1. StormWarrior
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    StormWarrior Member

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    "How-To" books for novel writing.

    Discussion in 'Book Discussion' started by StormWarrior, Aug 5, 2008.

    Has anyone read one of these? Do you think it's necessary, or maybe even necessary to have formal training?

    Anyone recommend a good "How to write a novel" book?

    How did you learn to write?
     
  2. thirdwind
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    thirdwind Contributing Member Contest Administrator Reviewer Contributor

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    Sorry, I don't know any how to write books, but I will tell you how I learned. I read good books from good authors and learned from them. I believe Faulkner's advice was something along the lines of reading both good and bad books. That way, you learn from the masters and also learn about mistakes authors make.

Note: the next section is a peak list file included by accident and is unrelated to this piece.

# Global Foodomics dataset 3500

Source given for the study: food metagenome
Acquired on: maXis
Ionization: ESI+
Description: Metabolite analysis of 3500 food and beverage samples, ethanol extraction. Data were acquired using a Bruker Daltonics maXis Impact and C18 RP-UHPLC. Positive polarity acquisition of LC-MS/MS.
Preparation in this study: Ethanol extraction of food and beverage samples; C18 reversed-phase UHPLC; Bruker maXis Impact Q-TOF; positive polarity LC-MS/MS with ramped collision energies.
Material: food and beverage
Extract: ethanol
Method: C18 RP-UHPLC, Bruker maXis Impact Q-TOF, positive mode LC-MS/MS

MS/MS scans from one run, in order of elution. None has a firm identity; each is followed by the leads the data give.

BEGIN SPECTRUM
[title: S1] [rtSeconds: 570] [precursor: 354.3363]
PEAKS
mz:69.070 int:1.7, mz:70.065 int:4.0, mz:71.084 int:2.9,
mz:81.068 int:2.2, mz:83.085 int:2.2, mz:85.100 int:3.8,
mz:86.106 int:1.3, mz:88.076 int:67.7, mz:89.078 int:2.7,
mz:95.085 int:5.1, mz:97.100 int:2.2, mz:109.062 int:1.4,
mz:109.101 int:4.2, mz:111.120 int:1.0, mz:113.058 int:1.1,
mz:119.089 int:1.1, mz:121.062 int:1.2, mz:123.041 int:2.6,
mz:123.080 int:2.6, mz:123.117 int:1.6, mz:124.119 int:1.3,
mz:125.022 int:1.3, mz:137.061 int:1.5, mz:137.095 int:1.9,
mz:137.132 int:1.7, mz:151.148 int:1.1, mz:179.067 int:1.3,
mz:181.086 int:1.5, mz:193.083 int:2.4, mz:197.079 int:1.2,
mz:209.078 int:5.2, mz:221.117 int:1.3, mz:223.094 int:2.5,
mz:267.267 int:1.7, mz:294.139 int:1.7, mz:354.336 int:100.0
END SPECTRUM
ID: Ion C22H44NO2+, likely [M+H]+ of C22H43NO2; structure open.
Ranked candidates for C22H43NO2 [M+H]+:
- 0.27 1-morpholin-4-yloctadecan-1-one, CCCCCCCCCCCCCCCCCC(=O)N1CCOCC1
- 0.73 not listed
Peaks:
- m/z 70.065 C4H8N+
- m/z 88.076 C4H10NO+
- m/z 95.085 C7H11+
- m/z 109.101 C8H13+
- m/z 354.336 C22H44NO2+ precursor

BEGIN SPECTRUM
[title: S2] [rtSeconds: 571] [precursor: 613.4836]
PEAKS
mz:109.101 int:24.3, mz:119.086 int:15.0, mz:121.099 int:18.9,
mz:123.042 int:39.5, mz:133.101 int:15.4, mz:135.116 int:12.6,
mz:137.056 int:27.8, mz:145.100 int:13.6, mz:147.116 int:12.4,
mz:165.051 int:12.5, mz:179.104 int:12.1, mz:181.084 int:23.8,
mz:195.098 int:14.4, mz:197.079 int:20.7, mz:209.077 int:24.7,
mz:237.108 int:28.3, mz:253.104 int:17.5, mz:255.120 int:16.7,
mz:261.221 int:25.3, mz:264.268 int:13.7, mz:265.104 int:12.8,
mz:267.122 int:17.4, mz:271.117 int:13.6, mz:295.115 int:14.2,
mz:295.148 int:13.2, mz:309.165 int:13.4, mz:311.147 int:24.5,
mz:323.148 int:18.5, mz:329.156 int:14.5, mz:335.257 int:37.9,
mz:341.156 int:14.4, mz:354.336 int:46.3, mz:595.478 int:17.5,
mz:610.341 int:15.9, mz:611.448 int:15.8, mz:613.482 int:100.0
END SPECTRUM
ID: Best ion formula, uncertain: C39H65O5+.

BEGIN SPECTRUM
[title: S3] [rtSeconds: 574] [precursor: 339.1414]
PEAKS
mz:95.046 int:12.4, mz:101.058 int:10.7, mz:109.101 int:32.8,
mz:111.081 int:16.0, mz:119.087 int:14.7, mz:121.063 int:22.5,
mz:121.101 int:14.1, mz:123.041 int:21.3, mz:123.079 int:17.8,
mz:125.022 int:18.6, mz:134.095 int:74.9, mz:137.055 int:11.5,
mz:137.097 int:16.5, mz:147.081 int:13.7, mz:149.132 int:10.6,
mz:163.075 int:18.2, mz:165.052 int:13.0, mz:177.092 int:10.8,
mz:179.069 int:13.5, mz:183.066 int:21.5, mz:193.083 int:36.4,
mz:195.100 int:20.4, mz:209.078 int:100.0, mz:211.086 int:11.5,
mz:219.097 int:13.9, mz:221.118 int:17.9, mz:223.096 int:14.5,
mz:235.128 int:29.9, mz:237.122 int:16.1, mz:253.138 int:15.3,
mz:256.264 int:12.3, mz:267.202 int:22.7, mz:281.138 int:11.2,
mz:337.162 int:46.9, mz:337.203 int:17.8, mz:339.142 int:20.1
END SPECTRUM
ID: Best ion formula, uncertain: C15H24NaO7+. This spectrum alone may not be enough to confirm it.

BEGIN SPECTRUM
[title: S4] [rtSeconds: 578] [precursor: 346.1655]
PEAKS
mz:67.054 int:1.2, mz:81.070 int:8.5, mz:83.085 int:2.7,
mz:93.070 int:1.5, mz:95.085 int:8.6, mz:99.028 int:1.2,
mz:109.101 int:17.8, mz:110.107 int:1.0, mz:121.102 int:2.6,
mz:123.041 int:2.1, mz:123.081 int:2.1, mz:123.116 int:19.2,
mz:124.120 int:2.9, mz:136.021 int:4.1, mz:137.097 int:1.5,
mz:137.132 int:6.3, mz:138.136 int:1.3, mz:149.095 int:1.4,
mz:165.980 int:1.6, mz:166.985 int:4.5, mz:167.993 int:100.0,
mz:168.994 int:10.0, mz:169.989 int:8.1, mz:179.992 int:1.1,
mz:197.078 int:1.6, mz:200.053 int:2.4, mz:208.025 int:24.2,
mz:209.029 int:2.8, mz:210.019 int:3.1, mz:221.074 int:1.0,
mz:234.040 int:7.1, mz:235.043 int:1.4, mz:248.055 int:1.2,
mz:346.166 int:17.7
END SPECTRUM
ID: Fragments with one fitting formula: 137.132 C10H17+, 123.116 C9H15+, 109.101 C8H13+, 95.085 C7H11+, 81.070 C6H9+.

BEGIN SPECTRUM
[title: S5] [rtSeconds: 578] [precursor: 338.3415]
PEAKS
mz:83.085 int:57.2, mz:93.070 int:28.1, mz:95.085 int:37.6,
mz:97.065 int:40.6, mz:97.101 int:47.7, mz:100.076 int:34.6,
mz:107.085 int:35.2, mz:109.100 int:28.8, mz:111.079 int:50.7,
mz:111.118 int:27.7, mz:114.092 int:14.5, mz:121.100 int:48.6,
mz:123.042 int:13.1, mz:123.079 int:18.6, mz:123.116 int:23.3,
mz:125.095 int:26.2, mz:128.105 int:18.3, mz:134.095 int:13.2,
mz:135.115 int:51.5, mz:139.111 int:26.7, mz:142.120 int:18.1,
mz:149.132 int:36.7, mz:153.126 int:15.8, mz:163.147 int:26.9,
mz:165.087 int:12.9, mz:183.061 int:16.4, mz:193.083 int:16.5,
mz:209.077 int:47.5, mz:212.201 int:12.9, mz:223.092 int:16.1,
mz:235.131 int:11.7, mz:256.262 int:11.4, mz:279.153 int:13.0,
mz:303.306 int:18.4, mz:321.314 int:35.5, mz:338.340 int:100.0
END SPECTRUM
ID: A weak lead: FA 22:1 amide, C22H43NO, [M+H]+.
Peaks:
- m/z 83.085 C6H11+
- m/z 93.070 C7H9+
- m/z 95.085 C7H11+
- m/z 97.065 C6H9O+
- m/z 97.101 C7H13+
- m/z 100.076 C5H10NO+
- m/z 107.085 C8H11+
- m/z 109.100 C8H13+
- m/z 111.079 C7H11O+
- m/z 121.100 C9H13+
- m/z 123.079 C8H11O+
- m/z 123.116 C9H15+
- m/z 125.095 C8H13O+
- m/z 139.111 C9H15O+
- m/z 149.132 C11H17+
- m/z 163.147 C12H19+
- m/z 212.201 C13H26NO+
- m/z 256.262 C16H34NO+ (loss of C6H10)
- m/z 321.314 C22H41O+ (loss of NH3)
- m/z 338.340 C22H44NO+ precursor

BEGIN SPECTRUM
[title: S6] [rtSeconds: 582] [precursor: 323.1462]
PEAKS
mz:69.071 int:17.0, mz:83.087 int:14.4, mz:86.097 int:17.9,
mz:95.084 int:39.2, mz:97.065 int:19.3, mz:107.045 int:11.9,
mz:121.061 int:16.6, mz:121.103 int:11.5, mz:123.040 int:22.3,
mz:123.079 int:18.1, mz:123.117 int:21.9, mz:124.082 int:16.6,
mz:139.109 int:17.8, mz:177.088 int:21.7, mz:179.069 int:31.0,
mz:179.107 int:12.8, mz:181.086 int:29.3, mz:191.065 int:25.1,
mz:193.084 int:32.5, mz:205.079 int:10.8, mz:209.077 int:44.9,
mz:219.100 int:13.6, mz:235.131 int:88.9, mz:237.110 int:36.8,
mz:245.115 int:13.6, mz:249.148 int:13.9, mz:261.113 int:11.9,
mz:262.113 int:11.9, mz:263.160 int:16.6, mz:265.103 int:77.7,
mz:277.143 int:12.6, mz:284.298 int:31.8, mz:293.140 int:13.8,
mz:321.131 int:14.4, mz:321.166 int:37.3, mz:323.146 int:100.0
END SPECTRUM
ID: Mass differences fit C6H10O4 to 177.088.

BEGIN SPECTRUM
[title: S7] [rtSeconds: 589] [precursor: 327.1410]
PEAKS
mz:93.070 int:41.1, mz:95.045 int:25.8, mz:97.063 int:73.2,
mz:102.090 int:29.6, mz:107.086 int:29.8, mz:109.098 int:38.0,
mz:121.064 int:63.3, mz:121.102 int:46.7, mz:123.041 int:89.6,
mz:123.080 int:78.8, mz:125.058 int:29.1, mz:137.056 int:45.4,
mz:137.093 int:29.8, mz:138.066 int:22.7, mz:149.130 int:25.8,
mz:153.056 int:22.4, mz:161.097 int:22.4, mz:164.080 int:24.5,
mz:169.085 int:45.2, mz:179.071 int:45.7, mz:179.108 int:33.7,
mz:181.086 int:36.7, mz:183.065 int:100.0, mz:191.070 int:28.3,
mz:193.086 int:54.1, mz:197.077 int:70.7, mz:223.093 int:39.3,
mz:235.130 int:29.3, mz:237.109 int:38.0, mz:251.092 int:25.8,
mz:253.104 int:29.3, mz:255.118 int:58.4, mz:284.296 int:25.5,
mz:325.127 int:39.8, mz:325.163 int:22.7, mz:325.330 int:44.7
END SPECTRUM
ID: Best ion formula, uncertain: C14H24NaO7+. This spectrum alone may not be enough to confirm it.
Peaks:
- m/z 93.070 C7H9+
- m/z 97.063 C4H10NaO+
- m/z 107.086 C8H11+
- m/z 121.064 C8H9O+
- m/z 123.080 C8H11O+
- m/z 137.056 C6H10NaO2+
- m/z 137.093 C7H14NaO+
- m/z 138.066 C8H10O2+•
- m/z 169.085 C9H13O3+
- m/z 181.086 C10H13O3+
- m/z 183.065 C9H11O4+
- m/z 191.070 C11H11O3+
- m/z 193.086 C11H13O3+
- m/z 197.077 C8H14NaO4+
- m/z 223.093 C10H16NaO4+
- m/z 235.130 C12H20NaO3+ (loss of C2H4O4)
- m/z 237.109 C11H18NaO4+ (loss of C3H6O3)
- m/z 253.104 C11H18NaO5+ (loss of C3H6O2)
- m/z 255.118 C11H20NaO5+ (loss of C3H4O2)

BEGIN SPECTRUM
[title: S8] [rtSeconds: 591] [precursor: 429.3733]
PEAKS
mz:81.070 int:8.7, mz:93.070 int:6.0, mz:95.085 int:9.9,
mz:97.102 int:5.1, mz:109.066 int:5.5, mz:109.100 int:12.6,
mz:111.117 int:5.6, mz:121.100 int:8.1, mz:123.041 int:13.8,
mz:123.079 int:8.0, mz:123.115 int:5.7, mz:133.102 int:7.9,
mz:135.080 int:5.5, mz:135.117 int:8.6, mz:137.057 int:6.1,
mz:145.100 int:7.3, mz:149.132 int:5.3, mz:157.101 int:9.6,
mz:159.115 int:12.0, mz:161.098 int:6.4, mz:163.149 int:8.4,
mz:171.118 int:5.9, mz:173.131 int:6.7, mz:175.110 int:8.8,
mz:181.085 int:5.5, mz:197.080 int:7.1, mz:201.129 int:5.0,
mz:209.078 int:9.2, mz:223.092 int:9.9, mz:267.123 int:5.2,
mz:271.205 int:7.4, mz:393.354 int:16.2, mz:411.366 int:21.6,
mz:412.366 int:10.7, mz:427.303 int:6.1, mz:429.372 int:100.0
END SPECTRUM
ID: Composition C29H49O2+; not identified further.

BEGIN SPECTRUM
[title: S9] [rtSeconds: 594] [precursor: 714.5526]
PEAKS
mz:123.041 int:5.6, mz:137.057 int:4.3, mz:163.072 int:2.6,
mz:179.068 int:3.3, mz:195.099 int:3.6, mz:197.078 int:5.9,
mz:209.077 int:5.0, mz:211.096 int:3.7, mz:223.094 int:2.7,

3. TWErvin2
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    TWErvin2 Contributing Member Contributor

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    StormWarrior,

    There are a number of books out there that may be of use to you. On Writing by Stephen King, or How to Write Science Fiction and Fantasy, and Character & Viewpoint (Elements of Fiction Writring) by Orson Scott Card come to mind.